Comment: Senior members of the government tried to avoid the hysterical scenes that played out in Parliament on Tuesday night. Instead of heeding their advice, Speaker Trevor Mallard lost control of his emotions, writes political editor Jo Moir.

After a select committee appearance late last year where Trevor Mallard was interrogated at length by National MPs Chris Bishop and Michael Woodhouse, it became clear to senior ministers and the Prime Minister’s office that the Speaker couldn’t keep his temper in check.

Especially when it came to Bishop.

The two have had a strained relationship dating back to when Bishop first challenged Mallard in his Hutt South electorate in 2014.

The race was so tight it almost certainly prompted Mallard to step aside and make way for Ginny Andersen in 2017 (Mallard returned to Parliament via the list where he went on to become Speaker).

The rows between the two in public, on social media and in the House in the years since have been testy at the very least.

It came to a head on Tuesday night when Mallard fronted as the Minister Responsible for the Parliamentary Service at the annual review debate.

He’d previously indicated the ‘truth’ would be revealed during the debate after he had wrongly accused a Parliamentary staffer of being a rapist – a defamation case which cost the taxpayer $333,000.

Mallard’s behaviour at the select committee had already raised a red flag with senior members of the Government, prompting them to sit down with him ahead of Tuesday night’s debate.

It’s understood he was counselled to take a more moderate stance and only talk to points that had already been canvassed in public.

Lines of attack were rehearsed to ensure Mallard was on script.

But within minutes, Mallard had thrown that advice out the window, as he used the protection of parliamentary privilege to launch into a claim of an (alleged) sexual assault, and to purposely antagonise Bishop.

Prime Minister Jacinda Ardern’s declaration on Wednesday that “none of us are covered in glory in what has happened in Parliament in the last 24 hours’’ couldn’t be more accurate.

Given Mallard’s performance last night it’s clear it wasn’t Ardern who delivered the message to him ahead of the debate.

While it’s important to keep distance between the Government and the impartiality of the Speaker’s office, she’s also the only one who could have potentially stopped him derailing.

Mallard wouldn’t take well to receiving instruction from ministers with less experience in Parliament than him, or staff from their offices.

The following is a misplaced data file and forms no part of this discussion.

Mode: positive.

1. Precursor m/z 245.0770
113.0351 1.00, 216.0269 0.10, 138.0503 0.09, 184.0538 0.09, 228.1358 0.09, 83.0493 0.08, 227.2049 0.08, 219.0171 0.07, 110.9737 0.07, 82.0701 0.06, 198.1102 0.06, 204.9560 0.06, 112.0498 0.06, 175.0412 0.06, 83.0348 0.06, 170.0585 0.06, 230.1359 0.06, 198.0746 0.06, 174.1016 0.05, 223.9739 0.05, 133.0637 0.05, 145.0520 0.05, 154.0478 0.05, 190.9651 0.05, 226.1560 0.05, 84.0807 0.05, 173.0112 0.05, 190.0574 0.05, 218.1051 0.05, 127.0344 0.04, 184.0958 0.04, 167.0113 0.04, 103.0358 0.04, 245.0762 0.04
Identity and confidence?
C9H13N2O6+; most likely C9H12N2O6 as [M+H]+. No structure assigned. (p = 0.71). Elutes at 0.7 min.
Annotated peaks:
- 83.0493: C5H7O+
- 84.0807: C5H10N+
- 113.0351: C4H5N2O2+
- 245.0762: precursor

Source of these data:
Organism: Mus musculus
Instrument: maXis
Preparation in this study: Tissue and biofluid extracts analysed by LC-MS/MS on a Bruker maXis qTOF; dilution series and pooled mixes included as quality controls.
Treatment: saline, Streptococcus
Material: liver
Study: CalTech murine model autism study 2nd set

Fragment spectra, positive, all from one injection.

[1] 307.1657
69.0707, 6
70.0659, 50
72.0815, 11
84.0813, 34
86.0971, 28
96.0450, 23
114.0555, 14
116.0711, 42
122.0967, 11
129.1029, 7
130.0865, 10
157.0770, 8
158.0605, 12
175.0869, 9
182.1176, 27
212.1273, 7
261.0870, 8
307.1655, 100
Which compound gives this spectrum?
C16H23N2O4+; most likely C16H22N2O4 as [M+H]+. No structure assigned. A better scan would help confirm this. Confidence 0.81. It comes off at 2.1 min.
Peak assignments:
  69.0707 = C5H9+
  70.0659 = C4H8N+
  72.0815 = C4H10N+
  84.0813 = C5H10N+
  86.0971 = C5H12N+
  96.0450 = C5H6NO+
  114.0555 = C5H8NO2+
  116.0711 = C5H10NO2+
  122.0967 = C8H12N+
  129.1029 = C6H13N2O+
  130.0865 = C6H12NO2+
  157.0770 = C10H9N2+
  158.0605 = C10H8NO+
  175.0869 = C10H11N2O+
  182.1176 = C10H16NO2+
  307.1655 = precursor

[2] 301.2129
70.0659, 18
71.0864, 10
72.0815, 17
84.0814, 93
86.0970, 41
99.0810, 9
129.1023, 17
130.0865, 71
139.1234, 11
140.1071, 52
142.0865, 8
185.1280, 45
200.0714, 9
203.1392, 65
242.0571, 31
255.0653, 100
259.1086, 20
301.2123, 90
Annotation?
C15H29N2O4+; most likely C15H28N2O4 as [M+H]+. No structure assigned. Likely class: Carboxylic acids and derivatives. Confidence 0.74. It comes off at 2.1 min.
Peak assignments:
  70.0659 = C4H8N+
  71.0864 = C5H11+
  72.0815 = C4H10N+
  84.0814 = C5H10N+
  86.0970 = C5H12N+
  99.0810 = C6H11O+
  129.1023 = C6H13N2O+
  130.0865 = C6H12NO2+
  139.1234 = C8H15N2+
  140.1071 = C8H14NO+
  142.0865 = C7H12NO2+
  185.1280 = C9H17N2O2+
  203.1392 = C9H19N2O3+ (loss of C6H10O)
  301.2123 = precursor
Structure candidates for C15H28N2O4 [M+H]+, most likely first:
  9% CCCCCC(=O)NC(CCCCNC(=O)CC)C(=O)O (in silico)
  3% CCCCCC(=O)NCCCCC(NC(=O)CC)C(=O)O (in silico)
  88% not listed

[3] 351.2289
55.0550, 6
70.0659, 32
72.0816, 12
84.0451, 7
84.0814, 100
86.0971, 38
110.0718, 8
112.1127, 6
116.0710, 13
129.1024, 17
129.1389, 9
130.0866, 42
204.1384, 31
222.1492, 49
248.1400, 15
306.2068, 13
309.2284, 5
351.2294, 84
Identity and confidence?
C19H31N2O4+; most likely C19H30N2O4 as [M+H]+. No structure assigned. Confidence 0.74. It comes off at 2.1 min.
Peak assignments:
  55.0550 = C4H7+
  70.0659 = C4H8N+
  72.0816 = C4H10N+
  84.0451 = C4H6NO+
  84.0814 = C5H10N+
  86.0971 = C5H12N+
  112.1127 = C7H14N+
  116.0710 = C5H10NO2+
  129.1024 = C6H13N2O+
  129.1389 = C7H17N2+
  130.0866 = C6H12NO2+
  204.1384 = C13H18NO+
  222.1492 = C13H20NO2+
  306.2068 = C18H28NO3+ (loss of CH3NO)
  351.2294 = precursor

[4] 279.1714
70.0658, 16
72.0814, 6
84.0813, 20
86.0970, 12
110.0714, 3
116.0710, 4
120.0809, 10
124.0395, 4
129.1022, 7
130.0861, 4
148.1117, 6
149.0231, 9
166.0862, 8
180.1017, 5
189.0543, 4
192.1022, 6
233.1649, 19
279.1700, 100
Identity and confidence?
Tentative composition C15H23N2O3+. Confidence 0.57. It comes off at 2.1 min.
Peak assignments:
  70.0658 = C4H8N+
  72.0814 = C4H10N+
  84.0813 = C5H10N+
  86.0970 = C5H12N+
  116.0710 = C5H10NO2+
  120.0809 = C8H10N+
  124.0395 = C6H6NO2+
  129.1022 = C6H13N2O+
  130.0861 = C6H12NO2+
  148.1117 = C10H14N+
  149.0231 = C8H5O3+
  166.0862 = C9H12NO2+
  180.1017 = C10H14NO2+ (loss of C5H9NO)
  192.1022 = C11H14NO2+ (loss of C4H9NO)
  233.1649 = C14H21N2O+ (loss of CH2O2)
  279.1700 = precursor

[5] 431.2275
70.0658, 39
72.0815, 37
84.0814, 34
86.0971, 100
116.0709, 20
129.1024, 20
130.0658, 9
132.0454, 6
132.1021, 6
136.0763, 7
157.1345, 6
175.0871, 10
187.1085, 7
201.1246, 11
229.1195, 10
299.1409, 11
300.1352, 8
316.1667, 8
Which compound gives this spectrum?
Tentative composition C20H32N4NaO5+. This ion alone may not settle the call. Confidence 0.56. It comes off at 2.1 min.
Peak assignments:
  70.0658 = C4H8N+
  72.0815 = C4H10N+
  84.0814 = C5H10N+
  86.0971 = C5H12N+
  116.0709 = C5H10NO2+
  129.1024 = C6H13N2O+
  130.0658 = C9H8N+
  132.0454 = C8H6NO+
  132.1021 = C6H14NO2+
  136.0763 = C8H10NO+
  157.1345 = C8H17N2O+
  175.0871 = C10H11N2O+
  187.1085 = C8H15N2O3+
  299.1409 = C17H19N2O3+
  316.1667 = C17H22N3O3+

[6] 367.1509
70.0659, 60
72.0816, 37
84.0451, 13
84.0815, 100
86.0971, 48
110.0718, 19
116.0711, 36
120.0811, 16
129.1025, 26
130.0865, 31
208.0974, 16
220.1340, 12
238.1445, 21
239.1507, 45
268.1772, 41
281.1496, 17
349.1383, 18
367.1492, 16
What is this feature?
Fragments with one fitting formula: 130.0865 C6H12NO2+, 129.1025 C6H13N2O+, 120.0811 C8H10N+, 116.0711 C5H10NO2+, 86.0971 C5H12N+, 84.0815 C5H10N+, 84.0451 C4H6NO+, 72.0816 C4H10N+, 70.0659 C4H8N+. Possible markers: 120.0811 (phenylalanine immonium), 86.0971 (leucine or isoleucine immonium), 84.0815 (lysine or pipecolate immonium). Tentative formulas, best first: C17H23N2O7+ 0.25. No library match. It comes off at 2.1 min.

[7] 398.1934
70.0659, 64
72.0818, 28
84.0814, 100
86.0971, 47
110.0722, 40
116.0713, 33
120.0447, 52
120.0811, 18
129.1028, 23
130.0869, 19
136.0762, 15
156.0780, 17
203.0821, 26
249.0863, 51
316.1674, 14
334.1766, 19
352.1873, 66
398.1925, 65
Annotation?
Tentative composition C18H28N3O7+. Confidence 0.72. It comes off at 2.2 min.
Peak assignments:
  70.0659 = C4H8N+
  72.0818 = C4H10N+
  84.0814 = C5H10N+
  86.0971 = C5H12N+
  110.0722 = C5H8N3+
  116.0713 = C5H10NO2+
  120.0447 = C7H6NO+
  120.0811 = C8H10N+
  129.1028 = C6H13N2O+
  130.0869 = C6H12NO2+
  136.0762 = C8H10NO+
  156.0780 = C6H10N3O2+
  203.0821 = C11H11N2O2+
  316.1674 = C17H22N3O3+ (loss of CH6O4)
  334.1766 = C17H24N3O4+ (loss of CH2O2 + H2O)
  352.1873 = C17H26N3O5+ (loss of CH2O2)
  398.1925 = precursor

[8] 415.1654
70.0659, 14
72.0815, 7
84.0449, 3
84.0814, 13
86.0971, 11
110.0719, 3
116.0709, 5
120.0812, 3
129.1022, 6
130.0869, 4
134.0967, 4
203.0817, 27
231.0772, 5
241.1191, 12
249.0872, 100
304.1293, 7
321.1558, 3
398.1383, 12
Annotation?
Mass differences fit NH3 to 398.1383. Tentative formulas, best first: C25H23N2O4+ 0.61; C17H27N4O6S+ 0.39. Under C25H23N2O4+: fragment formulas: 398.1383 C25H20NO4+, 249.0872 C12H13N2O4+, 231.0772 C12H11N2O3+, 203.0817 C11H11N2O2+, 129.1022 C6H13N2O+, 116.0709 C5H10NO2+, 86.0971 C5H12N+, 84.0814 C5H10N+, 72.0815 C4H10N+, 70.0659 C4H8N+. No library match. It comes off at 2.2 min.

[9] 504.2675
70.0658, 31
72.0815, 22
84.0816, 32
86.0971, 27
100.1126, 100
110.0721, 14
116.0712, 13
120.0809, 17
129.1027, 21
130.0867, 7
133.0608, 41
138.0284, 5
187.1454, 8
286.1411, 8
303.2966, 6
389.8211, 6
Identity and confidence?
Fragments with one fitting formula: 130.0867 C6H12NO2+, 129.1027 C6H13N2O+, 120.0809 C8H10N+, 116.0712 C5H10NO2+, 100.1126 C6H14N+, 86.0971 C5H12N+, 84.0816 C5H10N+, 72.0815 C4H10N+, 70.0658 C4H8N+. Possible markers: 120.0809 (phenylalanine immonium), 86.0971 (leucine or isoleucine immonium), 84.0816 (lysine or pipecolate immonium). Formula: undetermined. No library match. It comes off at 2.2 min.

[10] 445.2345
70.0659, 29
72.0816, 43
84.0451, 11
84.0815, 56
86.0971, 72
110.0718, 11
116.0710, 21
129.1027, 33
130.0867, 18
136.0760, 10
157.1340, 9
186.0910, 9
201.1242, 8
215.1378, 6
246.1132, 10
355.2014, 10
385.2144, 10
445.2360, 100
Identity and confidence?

He does, however, respect Ardern and has a close relationship with her.

There was nothing surprising on Wednesday about Ardern declaring her continued support for Mallard as Speaker – she has a majority after all.

But she did spell out to him that his behaviour was “totally inappropriate” – although National leader Judith Collins described that as delivering him a “slap on the wrist”.

“(Ardern) should have delivered him the sack,’’ she told media on Wednesday.

Senior ministers including leader of the House, Chris Hipkins, and Ministers Megan Woods, Damien O’Connor and Kris Faafoi sat through much of Tuesday’s debate.

Speaking to Newsroom on Wednesday, Faafoi said it was “one of the most heated debates I’ve seen’’.

“We haven’t seen a scene like that before, but the Prime Minister has had a chat to him,’’ he said.

Hipkins was also less than impressed, telling media: “I don’t think it reflected well on Parliament as a whole, I don’t think it reflected well on pretty much everyone that was taking part in that debate.”

He planned to raise his concerns personally with Mallard.

The accusations flying across the Chamber on Tuesday night were at times ugly – even Labour Party whips Kieran McAnulty and Willow-Jean Prime didn’t escape the scrap.

While Labour is accusing National of re-traumatising the victims by continuously bringing the matter up, Prime would do well to look at her own behaviour after commenting the Opposition was running a victim-blaming narrative similar to “her skirt is too short’’.

But National certainly doesn’t win any awards either.

At times during the debate Opposition MPs lost sight of the victims in all of this – shouting across the House and at Mallard as if it was a schoolyard spat, not a matter as serious as alleged sexual assault.

The Government expected one thing from the debate on Tuesday night, but certainly got something else.

The public should rightly expect better too.

Jo Moir is Newsroom's political editor.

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